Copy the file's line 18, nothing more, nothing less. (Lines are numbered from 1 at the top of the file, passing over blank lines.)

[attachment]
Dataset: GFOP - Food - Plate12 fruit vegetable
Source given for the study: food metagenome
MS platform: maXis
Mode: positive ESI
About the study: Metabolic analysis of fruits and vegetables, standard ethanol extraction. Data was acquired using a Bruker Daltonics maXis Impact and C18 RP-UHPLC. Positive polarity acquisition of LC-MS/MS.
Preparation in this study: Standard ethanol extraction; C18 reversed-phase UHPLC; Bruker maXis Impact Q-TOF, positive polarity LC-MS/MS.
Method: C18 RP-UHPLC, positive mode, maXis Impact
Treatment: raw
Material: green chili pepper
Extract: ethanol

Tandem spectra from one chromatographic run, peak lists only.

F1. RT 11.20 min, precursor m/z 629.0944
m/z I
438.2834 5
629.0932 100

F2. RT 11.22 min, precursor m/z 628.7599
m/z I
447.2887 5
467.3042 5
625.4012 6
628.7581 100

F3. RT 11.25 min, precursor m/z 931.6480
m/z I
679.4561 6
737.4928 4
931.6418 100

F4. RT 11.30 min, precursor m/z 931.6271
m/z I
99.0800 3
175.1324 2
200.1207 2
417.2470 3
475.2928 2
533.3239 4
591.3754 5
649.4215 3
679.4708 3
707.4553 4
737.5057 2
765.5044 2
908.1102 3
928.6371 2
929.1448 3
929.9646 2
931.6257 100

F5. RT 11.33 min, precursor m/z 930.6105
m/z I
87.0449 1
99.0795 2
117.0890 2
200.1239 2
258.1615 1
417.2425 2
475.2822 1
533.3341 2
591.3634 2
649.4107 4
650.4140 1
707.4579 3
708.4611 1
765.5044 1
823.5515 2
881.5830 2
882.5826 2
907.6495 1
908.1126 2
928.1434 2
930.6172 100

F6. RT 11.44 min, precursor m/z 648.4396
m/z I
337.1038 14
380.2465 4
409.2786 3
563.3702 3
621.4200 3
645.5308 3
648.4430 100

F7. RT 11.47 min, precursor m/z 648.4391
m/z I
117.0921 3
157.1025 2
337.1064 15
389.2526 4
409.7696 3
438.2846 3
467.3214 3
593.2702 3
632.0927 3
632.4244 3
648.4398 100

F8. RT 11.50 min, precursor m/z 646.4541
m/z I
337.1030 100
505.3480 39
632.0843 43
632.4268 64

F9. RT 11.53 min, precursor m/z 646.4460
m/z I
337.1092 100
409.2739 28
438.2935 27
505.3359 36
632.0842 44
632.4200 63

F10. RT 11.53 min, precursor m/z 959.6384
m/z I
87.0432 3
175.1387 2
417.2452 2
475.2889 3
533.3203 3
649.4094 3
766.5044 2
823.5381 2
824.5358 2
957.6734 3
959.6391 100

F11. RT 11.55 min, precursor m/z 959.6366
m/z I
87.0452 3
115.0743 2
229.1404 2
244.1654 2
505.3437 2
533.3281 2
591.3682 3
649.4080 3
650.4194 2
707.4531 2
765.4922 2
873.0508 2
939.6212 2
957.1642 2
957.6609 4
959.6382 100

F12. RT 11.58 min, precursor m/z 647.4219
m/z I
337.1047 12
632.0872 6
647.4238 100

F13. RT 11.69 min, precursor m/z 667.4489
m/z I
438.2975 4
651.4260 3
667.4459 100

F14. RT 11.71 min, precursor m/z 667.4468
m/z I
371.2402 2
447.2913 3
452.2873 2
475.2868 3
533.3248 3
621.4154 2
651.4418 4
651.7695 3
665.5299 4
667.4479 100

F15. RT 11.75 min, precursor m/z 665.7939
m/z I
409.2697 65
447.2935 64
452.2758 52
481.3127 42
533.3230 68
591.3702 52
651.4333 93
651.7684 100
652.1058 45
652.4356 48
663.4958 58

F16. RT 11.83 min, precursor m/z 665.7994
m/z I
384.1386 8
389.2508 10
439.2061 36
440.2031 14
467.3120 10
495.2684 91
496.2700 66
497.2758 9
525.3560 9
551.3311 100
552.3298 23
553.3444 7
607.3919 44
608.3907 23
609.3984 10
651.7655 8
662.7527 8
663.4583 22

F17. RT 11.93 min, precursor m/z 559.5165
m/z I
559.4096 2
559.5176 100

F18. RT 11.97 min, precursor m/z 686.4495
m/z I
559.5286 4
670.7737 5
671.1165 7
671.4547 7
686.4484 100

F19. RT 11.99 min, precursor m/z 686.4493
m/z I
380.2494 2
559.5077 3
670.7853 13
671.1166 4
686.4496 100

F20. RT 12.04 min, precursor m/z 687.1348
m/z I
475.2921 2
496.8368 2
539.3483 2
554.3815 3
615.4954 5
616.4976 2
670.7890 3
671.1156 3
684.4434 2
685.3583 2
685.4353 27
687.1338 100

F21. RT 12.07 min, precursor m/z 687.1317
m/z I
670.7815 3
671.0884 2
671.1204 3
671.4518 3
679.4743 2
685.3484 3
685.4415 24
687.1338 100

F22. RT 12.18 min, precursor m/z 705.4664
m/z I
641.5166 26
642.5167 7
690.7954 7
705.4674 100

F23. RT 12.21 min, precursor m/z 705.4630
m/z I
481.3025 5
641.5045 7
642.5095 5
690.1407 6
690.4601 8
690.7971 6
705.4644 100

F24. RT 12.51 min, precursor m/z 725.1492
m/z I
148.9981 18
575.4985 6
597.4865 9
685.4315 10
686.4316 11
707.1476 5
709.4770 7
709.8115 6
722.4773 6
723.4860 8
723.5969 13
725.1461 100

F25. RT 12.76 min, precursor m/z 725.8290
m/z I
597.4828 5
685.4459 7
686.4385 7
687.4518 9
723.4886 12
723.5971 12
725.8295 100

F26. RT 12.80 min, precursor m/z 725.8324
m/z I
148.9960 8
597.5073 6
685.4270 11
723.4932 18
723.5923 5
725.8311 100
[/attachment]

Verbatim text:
447.2887 5